I shot this on a fall day back in the autumn of 2012 at the famed Stan Hywet Hall & Gardens, in Akron. The grounds of this former estate of Goodyear Tire & Rubber Co. founder F.A. Seiberling are filled with a wide variety of floral life.
Seiberling made his fortune in the rubber business, helping to put Akron, Ohio, on the map as the rubber capital of the world. Seiberling and his brother could’ve named their company after themselves; after all, that’s what so many entrepreneurs do. Instead, they named the company for Charles Goodyear, the man who basically is responsible for the entire rubber industry; Goodyear himself invented the process for the vulcanization of rubber.
Designed by Charles Schneider, the 64,500-foot Manor House was built between 1912 and 1915. Surely the Seiberlings and their guests kept plenty warm during Northeast Ohio’s chilly winters – the home boasts 23 fireplaces.
When the Seiberlings bought the property for the site of their new home, much of it was a stone quarry – whose Olde English translation, by the way, is Stan Hywet. The place with the historic name would go on the host historic moments, too.
A long list of celebrities slept there, the likes of Will Rogers and Shirley Temple, house guests who entertained in the music room, which featured a 2,650-pipe Aeolian Organ. The Gate Lodge is where Bill W. and Dr. Bob were introduced and formulated plans for what eventually became Alcoholics Anonymous.
The gardens were designed by famed American landscape architect Warren Manning, who studied under Frederick Law Olmsted. Some of the more famous projects the young Manning worked on are the 1893 Chicago Columbian Exposition and John Vanderbilt’s Biltmore Estate, in Asheville, N.C.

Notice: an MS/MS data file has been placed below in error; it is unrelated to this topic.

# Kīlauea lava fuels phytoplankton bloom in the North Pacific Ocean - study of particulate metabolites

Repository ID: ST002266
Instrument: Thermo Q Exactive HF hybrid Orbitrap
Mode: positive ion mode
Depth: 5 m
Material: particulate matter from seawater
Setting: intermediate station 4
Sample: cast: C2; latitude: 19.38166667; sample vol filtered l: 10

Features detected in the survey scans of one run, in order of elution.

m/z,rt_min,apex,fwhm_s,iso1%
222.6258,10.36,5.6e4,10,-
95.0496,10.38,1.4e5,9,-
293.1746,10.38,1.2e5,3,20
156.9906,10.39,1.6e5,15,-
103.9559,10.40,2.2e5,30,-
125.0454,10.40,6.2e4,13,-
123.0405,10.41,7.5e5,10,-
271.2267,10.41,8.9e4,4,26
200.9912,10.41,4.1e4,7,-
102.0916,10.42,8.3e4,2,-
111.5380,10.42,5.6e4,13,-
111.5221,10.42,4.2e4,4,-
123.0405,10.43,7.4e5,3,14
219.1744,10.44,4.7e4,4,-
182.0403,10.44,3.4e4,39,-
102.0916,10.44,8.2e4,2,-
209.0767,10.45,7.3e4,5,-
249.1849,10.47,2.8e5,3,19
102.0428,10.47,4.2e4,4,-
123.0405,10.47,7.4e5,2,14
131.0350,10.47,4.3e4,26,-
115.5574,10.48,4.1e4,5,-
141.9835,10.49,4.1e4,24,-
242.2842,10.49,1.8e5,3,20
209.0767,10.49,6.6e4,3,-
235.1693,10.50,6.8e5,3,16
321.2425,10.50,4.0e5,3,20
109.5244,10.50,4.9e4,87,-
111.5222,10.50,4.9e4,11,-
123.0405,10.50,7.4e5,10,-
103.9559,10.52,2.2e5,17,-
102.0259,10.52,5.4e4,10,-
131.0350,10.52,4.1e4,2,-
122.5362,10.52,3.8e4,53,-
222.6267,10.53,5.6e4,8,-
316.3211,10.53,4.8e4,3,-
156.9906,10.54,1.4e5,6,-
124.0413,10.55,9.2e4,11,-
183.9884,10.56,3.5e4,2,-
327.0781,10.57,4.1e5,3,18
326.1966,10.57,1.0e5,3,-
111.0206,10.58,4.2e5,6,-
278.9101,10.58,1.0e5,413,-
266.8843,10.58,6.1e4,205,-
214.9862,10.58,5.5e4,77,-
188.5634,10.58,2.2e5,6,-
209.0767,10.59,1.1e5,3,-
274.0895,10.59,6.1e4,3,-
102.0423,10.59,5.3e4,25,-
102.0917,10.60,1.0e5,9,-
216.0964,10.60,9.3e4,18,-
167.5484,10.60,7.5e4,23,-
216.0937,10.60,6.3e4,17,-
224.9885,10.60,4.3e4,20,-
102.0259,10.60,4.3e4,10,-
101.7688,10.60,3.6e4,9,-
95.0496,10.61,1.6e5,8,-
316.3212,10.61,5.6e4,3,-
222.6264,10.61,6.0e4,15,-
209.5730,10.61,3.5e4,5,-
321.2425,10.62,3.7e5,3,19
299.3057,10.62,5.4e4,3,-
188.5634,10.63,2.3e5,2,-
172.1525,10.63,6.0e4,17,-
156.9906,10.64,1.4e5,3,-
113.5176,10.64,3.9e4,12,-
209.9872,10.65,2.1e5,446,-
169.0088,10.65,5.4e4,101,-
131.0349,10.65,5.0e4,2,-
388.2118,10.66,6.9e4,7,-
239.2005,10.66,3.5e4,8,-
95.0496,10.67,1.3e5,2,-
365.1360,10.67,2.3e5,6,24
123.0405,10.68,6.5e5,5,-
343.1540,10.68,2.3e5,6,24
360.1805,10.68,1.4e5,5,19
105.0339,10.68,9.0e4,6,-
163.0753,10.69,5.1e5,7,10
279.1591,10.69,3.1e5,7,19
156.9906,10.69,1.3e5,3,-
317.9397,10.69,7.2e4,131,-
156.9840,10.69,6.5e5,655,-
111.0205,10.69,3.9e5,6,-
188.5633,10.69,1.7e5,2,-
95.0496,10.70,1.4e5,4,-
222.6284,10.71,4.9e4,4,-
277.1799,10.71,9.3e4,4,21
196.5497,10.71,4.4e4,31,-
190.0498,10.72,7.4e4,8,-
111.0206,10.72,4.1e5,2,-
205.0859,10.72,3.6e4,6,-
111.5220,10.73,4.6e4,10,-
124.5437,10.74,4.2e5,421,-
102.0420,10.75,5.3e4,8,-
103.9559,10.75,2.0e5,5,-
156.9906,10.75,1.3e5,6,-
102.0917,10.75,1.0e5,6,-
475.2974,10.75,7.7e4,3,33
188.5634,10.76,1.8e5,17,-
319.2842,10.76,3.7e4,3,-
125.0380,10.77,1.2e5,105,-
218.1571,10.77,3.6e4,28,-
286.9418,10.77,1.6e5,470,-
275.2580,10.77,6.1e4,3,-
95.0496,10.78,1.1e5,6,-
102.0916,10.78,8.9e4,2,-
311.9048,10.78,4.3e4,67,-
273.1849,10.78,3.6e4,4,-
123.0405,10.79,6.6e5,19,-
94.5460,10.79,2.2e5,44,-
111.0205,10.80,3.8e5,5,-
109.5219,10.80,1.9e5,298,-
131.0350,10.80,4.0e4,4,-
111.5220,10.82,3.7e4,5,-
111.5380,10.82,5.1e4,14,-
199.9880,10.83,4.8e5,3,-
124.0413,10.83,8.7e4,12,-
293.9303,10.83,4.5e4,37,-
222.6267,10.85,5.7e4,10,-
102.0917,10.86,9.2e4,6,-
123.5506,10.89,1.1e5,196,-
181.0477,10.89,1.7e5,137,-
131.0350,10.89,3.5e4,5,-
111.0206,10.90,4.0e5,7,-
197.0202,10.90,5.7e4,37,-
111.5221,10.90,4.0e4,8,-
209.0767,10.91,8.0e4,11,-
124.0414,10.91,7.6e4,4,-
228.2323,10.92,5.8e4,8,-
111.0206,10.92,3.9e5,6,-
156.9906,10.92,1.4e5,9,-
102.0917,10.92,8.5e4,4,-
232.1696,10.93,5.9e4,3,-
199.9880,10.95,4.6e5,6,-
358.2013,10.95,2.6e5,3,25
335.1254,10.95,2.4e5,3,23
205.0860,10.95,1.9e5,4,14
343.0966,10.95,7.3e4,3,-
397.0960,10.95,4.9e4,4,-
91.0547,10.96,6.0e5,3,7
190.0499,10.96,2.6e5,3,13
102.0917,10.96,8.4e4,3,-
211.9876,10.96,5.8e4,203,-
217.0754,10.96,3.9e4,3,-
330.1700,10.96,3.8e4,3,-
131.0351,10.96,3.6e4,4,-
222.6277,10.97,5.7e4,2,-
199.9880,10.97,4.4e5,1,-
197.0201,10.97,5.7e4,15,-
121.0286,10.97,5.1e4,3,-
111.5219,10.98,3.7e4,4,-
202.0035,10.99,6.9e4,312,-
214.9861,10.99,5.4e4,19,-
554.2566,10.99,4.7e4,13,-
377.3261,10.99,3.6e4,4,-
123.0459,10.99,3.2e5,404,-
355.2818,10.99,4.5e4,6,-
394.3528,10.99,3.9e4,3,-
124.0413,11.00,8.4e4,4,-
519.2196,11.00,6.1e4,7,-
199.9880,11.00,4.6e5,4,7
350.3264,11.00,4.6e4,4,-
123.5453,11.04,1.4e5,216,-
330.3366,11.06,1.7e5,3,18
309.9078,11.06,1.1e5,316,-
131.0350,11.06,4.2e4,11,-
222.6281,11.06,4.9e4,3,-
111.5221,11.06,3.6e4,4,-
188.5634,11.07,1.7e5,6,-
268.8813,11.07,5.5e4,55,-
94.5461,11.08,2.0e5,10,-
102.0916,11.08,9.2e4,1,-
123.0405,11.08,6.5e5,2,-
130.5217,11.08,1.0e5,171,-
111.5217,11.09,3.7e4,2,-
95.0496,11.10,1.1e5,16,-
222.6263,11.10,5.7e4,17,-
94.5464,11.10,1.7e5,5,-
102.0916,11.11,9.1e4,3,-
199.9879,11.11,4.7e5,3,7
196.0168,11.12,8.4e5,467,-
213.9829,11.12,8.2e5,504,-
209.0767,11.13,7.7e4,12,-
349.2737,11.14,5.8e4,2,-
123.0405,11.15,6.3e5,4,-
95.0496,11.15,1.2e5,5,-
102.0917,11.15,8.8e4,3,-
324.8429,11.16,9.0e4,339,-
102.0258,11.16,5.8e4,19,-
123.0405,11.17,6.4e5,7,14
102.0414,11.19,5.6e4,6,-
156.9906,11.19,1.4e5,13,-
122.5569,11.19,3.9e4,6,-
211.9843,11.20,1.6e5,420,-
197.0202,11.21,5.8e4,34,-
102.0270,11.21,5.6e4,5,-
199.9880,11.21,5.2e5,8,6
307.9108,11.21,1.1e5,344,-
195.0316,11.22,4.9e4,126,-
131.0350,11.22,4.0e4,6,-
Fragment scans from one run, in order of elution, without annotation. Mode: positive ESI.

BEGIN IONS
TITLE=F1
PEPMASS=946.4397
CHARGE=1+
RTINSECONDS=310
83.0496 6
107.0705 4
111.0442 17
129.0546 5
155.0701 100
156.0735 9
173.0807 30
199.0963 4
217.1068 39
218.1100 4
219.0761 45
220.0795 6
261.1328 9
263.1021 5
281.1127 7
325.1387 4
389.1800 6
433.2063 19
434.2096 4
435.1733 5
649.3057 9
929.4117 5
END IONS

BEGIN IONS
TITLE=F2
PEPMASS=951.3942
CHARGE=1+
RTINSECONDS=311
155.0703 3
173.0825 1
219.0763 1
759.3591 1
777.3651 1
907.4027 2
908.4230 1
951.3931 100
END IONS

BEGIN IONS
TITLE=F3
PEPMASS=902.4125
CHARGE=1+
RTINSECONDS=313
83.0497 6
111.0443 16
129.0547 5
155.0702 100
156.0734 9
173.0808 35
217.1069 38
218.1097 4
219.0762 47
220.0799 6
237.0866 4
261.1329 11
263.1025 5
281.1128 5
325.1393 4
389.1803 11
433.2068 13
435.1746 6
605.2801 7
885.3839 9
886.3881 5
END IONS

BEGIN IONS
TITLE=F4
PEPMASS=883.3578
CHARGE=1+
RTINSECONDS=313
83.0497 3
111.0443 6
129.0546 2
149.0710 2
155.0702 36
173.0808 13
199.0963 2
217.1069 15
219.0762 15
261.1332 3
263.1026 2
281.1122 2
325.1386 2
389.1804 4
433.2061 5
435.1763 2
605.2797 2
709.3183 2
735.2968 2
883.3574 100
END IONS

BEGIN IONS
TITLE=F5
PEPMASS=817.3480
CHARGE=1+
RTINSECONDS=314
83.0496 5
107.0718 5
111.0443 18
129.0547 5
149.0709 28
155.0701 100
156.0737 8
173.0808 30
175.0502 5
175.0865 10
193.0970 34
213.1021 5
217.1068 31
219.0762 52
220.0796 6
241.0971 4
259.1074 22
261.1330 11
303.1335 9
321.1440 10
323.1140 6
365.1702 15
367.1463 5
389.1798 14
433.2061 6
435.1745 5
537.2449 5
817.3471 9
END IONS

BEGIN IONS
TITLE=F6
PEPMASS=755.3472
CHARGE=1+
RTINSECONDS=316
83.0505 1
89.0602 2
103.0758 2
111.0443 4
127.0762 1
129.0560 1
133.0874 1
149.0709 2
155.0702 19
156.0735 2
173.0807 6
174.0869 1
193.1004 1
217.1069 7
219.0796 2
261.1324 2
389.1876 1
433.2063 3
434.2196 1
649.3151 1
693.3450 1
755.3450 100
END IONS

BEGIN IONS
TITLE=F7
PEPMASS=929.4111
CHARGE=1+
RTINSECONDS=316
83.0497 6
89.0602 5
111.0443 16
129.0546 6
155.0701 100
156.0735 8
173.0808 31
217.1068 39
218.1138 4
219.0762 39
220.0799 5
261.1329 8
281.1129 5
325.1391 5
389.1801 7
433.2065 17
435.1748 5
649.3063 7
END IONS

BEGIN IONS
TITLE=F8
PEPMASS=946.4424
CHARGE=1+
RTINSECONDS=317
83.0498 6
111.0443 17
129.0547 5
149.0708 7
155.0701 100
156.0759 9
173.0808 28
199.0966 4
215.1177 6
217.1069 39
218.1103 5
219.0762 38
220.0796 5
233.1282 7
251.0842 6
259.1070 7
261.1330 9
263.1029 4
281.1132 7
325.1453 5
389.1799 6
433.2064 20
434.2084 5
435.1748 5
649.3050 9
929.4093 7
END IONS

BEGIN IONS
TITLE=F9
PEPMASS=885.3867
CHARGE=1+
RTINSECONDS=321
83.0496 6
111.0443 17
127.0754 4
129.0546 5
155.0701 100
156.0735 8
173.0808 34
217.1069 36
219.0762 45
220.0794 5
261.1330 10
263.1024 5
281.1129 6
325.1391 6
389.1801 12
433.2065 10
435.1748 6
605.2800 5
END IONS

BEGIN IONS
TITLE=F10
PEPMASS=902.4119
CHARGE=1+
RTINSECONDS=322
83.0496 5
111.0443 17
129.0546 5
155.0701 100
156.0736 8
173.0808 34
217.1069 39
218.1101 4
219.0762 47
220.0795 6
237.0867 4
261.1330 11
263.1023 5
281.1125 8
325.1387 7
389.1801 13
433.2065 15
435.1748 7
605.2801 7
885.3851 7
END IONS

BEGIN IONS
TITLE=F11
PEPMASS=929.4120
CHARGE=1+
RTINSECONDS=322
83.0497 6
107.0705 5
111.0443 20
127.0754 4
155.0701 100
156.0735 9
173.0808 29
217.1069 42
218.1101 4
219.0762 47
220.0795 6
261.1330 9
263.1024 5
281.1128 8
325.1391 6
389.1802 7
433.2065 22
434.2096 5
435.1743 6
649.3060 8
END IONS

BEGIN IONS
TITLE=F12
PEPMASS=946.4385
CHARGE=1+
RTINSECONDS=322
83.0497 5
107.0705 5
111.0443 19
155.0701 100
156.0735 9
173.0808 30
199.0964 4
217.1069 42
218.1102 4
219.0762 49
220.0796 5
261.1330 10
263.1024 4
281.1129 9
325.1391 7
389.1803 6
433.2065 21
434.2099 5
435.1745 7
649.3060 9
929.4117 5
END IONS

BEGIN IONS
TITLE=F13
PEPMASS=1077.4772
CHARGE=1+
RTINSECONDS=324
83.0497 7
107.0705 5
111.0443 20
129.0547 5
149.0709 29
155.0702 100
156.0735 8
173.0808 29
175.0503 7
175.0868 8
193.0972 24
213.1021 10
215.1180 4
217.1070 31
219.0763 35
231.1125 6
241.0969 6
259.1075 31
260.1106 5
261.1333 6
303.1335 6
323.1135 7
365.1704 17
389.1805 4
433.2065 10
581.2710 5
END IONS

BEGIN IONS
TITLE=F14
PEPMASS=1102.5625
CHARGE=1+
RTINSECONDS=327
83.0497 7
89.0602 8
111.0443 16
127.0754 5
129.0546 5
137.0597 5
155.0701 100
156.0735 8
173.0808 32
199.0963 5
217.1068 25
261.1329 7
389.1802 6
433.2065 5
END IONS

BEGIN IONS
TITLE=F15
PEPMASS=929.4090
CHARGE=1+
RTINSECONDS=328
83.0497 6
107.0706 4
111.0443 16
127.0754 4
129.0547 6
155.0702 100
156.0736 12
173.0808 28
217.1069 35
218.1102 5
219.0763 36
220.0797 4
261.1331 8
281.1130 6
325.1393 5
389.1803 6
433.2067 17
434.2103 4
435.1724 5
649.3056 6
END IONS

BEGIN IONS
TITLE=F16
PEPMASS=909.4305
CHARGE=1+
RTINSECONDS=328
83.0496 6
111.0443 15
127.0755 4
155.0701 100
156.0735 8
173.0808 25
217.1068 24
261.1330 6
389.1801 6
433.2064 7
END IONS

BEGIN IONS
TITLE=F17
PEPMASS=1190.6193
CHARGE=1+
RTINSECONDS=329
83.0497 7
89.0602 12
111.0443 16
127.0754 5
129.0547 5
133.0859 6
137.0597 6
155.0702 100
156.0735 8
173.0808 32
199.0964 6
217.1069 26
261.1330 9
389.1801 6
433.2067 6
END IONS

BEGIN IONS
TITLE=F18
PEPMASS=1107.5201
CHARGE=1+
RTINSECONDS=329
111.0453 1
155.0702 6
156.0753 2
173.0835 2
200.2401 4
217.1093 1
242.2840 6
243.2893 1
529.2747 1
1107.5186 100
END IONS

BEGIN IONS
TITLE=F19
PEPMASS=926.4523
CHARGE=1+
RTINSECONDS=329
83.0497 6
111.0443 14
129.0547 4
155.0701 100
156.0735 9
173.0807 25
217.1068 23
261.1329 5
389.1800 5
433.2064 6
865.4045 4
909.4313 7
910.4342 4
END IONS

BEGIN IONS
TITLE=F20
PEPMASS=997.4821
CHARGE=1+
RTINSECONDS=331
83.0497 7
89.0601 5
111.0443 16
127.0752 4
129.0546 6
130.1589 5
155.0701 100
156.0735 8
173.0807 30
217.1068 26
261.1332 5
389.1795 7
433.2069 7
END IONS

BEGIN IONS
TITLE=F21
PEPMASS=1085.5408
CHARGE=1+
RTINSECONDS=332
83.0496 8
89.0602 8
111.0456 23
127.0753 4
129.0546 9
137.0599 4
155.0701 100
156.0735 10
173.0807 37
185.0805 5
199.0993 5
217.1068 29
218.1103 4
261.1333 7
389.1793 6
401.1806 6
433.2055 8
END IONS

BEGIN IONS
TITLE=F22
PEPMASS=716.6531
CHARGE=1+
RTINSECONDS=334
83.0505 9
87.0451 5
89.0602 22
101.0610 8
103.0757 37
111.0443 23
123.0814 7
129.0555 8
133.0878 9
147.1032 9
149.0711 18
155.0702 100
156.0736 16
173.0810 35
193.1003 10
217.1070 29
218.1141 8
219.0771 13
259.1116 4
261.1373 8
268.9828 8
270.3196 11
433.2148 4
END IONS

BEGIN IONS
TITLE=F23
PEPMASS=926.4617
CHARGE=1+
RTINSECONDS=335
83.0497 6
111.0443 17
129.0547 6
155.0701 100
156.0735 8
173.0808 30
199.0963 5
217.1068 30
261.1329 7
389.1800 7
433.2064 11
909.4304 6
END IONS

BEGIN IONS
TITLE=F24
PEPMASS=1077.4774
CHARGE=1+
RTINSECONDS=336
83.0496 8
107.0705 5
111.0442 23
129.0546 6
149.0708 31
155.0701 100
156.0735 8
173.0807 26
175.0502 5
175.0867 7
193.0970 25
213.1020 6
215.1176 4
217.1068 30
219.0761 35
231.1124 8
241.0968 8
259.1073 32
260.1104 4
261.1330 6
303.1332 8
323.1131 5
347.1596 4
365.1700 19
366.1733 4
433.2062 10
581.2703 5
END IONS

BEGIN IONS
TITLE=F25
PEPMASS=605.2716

One of Olmsted’s clients whom Manning worked for was Cleveland-based shipping tycoon William G. Mather – as in Mather Mansion, which still stands on Euclid Avenue on the campus of Cleveland State University. Several years later, Manning was designing the gardens at Stan Hywet, employing his own “wild garden” style that is apparent on the grounds of the Seiberling homestead.
The Stan Hywet estate is many things: Museum, historic home, architectural gem, horticultural cornucopia and center of community events fit for the entire family. One of its huge highlights is the annual Ohio Mart, a four-day, juried arts & crafts show attended by about 15,000 people each October.
My wife and I bring the kids to visit several times a year. And we love the place. So do my in-laws. In fact, they’re who bought us our membership. I highly recommend a visit. Bring your camera, too. There are eight historic gardens as well as five historic buildings and plenty of other areas for parents and kids to explore.
Check out the Web site at http://www.stanhywet.org for more info. For more on the gardens, visit http://www.stanhywet.org/gardens.
– Tom Mulloy